In addition, to maximize resources and efficiency, we’ve pursued opportunities to collaborate with other countries. With our announcement last year regarding the Mutual Recognition Agreement with the European Union, we’ve ensured that we can recognize the drug inspections conducted by foreign regulatory authorities that meet U.S. requirements. In doing so, we’re able to dedicate more of our investigators’ time to those sites that pose the greatest risk.
The U.S. FDA’s inspections program is a large-scale endeavor, we cover all programs — human and animal food, biologics products, bioresearch monitoring, medical devices and radiological health, import operations — as well as pharmaceuticals. For our pharmaceutical inspectorate alone, as of Fiscal Year 2017, there were about 5,063 human pharmaceutical sites worldwide subject to routine surveillance inspection. Of these, 3,025 were foreign-based. Last year, FDA conducted 1,758 domestic drug inspections and 1,279 foreign drug inspections. To accomplish this critical work, we need to maximize our inspectional resources to ensure that they are allocated in the most efficient and appropriate manner to protect patient health.
We have also made efforts to ensure our resources are effectively deployed to address inspection demands. Last year, for example, we modernized the structure of our field organization by exclusively specializing all of our operational staff into single program areas. We now have a dedicated pharmaceutical inspectorate, a device inspectorate, human and animal food inspectorate, biologics inspectorate, bioresearch monitoring inspectorate, and import operations.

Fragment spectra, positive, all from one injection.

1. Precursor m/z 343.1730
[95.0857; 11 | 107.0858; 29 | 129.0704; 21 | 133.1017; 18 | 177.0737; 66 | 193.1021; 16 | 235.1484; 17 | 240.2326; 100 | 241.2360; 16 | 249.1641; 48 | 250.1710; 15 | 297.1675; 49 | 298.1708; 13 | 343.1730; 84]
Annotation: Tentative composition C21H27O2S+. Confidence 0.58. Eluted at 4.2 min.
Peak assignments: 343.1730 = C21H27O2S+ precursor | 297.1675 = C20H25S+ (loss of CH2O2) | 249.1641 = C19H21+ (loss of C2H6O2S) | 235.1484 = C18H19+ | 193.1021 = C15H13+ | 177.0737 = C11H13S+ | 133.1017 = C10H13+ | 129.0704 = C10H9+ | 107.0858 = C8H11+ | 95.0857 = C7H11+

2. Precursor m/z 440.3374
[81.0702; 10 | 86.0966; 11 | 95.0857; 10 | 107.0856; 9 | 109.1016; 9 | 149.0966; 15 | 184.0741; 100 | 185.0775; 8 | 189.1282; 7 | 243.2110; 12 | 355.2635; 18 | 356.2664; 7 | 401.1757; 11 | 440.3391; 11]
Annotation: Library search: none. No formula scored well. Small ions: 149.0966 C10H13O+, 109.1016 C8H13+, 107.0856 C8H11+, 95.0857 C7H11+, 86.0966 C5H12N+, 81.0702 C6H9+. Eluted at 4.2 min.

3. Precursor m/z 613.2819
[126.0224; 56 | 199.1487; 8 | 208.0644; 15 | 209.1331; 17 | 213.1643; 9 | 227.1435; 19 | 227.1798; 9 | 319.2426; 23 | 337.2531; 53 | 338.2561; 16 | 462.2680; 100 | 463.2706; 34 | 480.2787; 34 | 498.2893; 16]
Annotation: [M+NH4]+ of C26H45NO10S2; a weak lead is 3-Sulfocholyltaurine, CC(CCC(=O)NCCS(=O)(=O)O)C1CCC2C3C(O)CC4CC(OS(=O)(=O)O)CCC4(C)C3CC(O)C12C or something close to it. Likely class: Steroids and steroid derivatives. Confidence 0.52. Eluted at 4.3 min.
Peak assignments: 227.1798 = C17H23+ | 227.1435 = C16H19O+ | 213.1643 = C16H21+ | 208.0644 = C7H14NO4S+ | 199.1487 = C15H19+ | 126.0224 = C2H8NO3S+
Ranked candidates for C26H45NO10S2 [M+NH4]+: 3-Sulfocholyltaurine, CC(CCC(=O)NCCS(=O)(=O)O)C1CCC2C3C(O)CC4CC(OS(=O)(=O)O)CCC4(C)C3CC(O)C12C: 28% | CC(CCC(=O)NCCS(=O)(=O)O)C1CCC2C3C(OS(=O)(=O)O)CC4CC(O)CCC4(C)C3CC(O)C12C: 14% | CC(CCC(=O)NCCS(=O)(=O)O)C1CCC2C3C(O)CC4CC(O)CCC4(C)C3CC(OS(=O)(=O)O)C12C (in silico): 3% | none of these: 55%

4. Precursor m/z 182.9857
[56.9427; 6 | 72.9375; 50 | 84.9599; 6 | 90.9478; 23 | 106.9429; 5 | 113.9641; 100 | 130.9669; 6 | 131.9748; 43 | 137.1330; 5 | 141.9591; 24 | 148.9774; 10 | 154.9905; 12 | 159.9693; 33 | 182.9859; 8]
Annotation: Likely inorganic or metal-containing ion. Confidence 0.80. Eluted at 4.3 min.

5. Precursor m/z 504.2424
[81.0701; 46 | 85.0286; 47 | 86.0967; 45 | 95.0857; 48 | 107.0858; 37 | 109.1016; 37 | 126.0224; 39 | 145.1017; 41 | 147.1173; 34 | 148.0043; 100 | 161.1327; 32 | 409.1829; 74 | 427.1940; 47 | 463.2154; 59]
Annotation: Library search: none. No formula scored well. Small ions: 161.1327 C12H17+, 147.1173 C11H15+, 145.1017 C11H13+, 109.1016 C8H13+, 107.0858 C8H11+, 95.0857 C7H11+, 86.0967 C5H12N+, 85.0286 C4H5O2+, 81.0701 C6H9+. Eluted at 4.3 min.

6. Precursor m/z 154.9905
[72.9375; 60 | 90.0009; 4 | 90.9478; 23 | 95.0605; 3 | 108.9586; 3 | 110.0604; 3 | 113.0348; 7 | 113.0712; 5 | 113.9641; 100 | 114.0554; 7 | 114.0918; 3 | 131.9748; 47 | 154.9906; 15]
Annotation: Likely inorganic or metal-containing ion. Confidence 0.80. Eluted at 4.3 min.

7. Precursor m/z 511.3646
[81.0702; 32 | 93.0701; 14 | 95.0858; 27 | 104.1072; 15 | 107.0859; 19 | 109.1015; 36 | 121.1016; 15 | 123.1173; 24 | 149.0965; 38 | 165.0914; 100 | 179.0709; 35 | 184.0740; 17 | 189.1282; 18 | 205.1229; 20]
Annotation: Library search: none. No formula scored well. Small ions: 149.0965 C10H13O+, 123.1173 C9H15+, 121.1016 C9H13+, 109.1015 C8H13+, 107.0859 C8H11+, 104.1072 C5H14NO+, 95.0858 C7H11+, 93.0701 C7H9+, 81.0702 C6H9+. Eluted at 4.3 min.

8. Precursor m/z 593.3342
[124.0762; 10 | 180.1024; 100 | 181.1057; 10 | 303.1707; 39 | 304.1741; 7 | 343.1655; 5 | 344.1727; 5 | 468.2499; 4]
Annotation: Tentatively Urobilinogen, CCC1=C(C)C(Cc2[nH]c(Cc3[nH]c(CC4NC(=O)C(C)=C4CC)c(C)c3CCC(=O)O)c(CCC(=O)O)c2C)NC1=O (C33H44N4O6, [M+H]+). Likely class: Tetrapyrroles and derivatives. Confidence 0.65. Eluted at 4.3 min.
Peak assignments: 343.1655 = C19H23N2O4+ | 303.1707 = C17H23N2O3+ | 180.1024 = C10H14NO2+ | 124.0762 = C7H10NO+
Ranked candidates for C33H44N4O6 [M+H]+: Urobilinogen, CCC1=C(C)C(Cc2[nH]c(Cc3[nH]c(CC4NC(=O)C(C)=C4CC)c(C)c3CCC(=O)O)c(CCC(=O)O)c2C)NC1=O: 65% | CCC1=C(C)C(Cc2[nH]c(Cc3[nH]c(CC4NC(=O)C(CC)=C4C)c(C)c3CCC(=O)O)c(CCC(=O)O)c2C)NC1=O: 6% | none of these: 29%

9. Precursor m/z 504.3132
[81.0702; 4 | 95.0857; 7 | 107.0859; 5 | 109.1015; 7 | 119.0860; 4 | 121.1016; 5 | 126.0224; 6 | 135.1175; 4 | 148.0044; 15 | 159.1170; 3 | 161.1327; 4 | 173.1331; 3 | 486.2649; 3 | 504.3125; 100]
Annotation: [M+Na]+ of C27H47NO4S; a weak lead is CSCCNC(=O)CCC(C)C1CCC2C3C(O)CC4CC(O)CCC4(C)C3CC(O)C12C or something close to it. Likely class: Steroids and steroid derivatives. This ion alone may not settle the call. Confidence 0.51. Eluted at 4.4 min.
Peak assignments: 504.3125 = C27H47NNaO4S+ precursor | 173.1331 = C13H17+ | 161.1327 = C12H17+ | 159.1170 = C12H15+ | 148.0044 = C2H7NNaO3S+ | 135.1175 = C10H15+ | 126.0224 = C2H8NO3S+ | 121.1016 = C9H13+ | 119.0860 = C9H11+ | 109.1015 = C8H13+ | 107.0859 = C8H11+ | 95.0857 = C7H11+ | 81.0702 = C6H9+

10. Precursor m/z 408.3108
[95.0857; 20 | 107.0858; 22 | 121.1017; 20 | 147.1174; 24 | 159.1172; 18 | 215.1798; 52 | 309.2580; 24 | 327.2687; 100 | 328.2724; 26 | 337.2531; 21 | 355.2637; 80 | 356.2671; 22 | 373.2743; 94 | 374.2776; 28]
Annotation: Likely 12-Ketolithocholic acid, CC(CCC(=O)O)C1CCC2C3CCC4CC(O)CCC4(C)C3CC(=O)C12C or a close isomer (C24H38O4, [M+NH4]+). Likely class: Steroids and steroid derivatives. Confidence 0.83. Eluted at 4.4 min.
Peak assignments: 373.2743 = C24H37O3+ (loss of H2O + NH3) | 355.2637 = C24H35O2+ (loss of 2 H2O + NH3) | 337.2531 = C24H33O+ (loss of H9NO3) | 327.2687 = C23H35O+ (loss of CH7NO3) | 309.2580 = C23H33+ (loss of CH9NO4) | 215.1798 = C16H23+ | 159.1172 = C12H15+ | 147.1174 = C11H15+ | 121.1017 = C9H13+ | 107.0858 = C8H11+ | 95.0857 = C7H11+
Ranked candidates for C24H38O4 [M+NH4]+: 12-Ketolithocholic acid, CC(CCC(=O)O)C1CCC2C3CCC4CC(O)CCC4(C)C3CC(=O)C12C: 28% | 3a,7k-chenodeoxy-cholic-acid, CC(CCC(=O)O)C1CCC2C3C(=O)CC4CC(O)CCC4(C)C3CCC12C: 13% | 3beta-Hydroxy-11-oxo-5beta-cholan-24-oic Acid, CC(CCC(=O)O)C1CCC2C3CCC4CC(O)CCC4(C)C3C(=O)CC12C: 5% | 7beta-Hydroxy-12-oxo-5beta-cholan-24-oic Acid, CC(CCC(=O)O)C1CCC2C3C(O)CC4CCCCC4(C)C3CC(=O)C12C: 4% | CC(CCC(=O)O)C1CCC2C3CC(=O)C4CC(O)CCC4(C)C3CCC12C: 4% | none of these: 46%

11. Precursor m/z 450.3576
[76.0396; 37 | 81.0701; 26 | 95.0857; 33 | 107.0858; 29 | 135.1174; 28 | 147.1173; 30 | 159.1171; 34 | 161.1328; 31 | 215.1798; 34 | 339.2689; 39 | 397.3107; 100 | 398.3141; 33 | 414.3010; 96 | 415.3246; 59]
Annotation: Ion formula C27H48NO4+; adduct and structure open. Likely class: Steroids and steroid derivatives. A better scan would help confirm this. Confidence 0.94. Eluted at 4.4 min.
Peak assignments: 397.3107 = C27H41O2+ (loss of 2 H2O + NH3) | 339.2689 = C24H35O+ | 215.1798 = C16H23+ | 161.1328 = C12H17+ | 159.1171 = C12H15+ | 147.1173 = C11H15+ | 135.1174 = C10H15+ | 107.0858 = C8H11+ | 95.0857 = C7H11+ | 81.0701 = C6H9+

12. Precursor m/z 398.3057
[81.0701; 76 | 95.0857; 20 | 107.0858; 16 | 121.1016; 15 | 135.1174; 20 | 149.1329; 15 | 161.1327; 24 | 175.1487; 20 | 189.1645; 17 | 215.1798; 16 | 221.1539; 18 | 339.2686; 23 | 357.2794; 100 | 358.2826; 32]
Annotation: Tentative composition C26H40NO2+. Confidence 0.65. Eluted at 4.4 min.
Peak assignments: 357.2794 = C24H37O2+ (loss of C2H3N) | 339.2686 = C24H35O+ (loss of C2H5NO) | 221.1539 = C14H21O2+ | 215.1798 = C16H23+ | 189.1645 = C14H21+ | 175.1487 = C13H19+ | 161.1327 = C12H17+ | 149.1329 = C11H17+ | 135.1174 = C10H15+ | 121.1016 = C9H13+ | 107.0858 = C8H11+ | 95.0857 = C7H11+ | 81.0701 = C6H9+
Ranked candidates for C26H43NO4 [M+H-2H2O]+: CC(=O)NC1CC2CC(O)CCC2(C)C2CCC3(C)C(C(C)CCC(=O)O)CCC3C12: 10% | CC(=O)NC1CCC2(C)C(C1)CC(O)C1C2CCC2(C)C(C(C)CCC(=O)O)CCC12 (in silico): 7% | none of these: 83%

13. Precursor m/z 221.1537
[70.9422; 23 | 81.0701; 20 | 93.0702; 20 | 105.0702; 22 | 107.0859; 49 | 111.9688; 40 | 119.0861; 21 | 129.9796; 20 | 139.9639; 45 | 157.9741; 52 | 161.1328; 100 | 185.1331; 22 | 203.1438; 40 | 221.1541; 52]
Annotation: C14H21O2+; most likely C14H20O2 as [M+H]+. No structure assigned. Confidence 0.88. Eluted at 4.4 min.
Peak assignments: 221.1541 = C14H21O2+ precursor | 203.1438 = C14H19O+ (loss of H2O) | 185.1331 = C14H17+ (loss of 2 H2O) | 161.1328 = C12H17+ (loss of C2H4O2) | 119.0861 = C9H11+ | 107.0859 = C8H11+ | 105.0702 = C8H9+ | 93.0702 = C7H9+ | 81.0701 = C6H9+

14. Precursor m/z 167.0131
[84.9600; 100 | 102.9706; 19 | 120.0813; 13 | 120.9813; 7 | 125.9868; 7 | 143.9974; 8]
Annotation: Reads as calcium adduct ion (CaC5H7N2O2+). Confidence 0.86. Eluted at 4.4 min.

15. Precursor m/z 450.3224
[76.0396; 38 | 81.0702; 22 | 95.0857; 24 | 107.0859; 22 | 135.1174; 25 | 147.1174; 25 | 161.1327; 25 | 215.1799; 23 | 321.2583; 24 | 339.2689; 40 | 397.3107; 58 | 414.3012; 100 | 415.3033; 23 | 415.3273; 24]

Previously, while we were highly specialized, we were not exclusively specialized, and we had organized our field activities and resources based on domestic geographic regions. Our new specialized structure, allows us to better align within FDA with the program centers, expand the expertise of our inspectors and operational managers, and more strategically deploy those resources.
Efforts, including cooperation and harmonization, with other foreign regulators is critical to ensuring that the drug supply produced meets GMPS. PIC/S is uniquely positioned to lead this harmonization effort. We all must continue the efforts and support of PIC/S to ensure inspectors are well trained and are able to keep up with a standardized curriculum and emerging technologies. Having the same training across multiple regulatory agencies makes it easier for manufacturers to ensure compliance with quality standards. This approach also reduces the burden from having to implement different sets of requirements.
This is also an important role of our foreign offices — to establish relationships with foreign regulators and to build our intelligence regarding these markets so we can target higher-risk firms.
We’re also committed to fostering more advanced training that encompasses advanced manufacturing technologies and that is implemented in a way that leads to more innovative, consistent, and dependable manufacturing of drug and biological products. These technologies have the potential to help establish a more reliable supply of drug and biological products by reducing manufacturing failures that can cause supply disruptions and drug shortages.
As inspectors, you have an enormous job inspecting facilities and ensuring the integrity and GMP compliance of human and veterinary drugs, vaccines, and other biological products for human use. And, as I previously stated, it is my view that you have one of THE most important responsibilities in protecting public health.
As leaders, it is our responsibility to ensure you have the training and tools you need to effectively carry out your important duties.
I’m honored to be with you today, and on behalf of FDA, we are so privileged to be your host.
Thank you, very much, for the work you all do every day. As public health colleagues, we should continue to work together to ensure that PIC/S facilitates meaningful regulator-to-regulator collaborations that further our mission on behalf of the consumers, patients, and communities we all serve.
All the best for a successful seminar.